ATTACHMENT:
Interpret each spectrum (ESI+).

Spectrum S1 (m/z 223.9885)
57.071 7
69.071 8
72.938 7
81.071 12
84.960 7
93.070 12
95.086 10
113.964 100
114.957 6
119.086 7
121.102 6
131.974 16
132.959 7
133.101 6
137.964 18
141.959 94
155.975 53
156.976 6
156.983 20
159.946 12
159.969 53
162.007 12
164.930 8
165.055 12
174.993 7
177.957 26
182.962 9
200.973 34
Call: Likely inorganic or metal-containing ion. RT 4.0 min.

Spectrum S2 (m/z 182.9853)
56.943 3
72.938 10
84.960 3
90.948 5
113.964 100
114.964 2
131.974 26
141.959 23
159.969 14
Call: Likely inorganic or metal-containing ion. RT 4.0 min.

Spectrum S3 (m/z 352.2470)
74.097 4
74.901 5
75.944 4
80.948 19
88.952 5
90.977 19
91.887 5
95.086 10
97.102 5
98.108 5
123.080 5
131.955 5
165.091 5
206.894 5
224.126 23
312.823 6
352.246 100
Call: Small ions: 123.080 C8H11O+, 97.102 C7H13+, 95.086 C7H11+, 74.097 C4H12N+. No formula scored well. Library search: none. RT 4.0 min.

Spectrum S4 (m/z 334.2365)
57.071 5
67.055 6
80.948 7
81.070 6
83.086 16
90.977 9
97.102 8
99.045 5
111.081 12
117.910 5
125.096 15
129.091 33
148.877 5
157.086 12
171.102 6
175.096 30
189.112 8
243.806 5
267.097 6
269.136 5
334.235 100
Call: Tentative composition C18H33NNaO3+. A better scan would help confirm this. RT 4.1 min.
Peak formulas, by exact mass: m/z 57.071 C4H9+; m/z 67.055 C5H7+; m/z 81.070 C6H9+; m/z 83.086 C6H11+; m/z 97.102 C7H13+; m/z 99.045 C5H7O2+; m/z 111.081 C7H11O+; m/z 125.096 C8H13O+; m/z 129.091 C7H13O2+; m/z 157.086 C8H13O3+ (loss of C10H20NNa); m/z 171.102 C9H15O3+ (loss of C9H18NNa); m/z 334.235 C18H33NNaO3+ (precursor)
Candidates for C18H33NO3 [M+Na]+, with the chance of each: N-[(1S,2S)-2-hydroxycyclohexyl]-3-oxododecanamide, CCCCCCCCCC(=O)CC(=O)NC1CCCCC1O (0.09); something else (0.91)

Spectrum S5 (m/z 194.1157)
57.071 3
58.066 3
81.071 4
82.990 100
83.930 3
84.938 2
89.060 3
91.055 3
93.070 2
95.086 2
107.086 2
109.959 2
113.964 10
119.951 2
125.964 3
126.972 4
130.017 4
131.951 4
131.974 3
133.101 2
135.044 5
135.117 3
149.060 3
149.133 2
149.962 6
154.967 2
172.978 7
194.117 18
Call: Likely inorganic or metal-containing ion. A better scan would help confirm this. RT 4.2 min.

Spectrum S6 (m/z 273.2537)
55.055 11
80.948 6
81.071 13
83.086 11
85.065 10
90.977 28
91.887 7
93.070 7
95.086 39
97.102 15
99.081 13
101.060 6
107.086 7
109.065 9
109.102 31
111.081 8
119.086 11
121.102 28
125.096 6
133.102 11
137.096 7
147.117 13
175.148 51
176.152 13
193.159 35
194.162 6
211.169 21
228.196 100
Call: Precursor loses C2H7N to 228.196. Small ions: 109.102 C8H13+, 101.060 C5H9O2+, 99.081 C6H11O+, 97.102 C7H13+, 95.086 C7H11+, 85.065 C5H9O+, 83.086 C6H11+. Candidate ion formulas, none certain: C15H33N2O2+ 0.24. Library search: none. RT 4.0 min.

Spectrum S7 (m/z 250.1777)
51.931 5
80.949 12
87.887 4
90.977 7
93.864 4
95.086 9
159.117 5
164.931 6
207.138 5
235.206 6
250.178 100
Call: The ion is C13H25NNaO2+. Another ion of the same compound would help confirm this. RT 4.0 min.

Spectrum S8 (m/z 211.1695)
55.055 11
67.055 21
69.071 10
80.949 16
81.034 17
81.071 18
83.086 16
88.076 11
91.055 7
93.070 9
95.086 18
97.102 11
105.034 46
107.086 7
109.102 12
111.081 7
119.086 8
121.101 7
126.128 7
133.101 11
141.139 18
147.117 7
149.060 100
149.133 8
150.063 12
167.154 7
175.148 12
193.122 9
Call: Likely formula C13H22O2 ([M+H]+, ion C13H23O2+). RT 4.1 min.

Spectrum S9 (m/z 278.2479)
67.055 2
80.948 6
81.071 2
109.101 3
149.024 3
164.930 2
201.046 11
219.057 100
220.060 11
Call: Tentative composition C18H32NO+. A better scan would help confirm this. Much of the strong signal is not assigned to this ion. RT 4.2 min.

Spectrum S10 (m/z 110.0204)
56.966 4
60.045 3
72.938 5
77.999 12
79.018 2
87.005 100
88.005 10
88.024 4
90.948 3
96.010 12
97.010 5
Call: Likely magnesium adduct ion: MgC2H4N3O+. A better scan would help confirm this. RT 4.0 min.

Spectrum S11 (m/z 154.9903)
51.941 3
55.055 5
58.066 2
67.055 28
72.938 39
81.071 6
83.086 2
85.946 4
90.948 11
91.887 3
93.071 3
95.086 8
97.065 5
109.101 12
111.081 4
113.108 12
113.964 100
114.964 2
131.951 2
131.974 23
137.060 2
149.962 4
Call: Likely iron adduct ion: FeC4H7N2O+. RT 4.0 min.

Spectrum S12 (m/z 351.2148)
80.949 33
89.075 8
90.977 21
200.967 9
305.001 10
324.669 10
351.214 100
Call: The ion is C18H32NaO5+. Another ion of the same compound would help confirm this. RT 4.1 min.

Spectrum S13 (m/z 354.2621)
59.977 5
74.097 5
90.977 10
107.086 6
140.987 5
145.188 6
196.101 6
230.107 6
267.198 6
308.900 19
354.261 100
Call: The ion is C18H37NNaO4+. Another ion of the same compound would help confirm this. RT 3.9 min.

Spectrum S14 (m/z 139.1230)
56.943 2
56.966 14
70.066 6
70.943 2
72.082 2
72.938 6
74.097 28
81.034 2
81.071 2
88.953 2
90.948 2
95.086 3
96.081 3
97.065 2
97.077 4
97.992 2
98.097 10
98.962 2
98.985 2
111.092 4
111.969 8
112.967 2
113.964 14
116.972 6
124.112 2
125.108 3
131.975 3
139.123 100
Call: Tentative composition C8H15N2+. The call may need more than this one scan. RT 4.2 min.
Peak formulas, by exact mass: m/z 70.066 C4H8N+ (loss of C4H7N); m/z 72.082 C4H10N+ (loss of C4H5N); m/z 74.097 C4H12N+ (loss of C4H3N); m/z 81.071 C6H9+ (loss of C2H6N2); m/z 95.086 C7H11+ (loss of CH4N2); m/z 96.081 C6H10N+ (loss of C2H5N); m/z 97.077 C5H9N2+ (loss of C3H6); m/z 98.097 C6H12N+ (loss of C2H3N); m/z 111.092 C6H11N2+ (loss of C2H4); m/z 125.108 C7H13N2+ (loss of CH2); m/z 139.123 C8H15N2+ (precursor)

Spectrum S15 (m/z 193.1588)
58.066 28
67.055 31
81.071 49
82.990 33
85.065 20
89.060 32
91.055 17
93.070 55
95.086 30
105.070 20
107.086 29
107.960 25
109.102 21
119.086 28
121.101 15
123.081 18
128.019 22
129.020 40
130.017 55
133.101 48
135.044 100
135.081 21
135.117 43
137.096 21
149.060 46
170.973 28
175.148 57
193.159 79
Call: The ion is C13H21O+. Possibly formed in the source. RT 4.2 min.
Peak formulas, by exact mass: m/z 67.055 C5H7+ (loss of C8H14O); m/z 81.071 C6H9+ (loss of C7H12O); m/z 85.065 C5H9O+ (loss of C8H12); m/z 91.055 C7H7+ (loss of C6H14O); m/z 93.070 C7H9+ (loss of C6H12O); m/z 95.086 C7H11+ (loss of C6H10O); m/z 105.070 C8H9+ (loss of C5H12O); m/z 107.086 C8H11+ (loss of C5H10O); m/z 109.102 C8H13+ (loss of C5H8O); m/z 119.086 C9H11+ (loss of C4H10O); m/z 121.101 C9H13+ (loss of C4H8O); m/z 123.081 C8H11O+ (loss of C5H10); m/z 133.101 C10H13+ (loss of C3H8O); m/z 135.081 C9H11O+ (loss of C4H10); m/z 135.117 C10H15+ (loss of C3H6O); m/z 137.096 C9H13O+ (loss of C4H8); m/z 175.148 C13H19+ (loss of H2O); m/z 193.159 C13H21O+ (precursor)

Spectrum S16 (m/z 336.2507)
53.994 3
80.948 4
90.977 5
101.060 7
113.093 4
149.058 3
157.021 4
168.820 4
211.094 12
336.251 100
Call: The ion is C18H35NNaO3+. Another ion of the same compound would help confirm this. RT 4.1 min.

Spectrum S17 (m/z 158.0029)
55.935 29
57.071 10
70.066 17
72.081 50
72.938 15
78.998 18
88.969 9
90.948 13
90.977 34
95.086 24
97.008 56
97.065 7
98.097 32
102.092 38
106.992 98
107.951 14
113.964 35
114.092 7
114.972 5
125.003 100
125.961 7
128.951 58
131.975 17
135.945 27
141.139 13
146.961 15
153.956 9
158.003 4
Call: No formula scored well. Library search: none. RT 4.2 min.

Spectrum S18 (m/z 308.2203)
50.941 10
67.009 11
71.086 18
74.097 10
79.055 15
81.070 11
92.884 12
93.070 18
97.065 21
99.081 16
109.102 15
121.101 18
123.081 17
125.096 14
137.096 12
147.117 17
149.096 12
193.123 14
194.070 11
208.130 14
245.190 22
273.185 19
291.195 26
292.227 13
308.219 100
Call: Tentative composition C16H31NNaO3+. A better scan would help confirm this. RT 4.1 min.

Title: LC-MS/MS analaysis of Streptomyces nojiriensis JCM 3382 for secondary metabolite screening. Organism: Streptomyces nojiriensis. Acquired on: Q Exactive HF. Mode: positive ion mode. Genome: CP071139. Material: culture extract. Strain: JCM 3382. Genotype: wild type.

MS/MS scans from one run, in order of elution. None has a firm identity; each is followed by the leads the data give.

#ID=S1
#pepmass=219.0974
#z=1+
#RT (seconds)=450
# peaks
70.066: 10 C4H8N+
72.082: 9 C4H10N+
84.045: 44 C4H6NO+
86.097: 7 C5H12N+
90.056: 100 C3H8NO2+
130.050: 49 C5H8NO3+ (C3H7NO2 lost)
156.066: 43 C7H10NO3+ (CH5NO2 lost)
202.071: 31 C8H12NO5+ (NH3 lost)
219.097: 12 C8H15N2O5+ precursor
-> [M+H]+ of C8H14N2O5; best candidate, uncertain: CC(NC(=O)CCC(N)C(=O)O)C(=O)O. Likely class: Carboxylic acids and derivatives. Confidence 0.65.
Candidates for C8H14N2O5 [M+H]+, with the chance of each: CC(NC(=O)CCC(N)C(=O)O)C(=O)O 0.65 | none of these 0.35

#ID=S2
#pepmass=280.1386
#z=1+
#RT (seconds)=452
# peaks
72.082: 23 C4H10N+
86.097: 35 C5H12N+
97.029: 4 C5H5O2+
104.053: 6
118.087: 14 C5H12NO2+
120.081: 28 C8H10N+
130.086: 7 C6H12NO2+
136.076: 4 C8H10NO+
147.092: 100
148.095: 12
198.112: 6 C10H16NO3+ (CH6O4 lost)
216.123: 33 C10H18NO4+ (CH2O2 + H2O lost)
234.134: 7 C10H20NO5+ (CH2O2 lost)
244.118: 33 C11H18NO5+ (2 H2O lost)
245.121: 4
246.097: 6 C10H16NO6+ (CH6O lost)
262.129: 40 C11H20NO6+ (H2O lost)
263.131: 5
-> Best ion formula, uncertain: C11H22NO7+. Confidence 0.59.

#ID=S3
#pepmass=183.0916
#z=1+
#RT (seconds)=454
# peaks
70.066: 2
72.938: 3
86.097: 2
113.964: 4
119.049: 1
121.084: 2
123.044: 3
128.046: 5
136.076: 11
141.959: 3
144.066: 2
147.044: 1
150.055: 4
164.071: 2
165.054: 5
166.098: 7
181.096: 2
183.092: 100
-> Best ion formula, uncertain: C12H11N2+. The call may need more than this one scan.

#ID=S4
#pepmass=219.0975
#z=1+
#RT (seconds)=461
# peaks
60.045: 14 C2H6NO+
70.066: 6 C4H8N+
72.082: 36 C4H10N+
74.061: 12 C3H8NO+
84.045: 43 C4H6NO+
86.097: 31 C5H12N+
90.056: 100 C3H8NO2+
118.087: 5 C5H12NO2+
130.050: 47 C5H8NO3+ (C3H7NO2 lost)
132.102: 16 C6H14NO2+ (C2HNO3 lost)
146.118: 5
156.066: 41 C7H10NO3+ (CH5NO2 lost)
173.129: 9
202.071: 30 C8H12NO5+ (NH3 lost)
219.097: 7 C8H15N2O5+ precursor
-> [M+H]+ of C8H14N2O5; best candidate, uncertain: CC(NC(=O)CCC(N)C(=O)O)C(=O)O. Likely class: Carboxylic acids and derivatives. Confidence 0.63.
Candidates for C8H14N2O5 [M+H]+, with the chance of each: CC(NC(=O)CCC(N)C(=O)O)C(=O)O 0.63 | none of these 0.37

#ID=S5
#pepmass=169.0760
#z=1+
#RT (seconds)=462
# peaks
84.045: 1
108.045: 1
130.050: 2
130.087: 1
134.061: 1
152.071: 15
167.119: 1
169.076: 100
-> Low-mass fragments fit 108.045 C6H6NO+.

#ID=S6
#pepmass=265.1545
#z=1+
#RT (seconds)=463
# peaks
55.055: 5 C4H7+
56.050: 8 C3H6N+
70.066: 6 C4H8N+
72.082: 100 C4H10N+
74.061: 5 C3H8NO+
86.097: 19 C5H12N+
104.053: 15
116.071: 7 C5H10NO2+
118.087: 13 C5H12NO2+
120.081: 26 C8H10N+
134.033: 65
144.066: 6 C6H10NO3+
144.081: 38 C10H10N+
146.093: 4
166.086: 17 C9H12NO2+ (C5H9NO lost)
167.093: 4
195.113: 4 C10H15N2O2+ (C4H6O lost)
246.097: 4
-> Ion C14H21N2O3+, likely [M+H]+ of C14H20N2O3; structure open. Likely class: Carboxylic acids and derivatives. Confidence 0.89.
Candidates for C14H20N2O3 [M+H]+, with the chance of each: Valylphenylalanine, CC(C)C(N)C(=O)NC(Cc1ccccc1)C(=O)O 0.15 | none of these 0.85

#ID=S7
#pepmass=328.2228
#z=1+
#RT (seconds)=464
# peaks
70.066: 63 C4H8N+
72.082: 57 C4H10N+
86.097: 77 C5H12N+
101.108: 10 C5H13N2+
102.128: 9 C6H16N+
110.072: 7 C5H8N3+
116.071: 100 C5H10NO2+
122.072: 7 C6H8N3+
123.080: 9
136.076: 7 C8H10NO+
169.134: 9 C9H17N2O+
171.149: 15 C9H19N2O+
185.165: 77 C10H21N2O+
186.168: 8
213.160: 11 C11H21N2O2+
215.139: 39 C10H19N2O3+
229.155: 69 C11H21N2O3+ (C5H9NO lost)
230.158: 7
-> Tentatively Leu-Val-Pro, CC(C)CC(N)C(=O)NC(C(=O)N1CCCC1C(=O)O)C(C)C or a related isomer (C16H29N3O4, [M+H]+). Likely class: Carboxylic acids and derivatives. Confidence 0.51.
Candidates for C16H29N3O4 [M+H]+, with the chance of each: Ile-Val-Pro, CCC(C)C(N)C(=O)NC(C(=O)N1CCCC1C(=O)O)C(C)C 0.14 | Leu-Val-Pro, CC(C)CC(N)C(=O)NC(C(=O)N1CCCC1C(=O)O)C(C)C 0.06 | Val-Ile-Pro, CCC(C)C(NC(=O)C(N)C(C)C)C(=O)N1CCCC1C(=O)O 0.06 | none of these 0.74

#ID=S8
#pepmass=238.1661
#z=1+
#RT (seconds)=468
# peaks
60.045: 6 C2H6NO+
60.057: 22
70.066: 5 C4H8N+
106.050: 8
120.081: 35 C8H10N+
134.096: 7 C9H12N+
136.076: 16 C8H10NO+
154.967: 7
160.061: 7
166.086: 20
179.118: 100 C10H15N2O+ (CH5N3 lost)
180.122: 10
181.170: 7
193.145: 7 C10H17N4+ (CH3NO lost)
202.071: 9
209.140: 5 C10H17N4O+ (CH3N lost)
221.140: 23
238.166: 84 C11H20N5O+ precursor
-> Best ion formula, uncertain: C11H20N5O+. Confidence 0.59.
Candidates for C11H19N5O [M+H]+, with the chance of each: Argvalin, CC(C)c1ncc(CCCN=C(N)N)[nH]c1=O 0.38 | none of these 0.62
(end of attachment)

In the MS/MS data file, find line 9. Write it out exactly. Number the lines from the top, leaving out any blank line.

95.086 10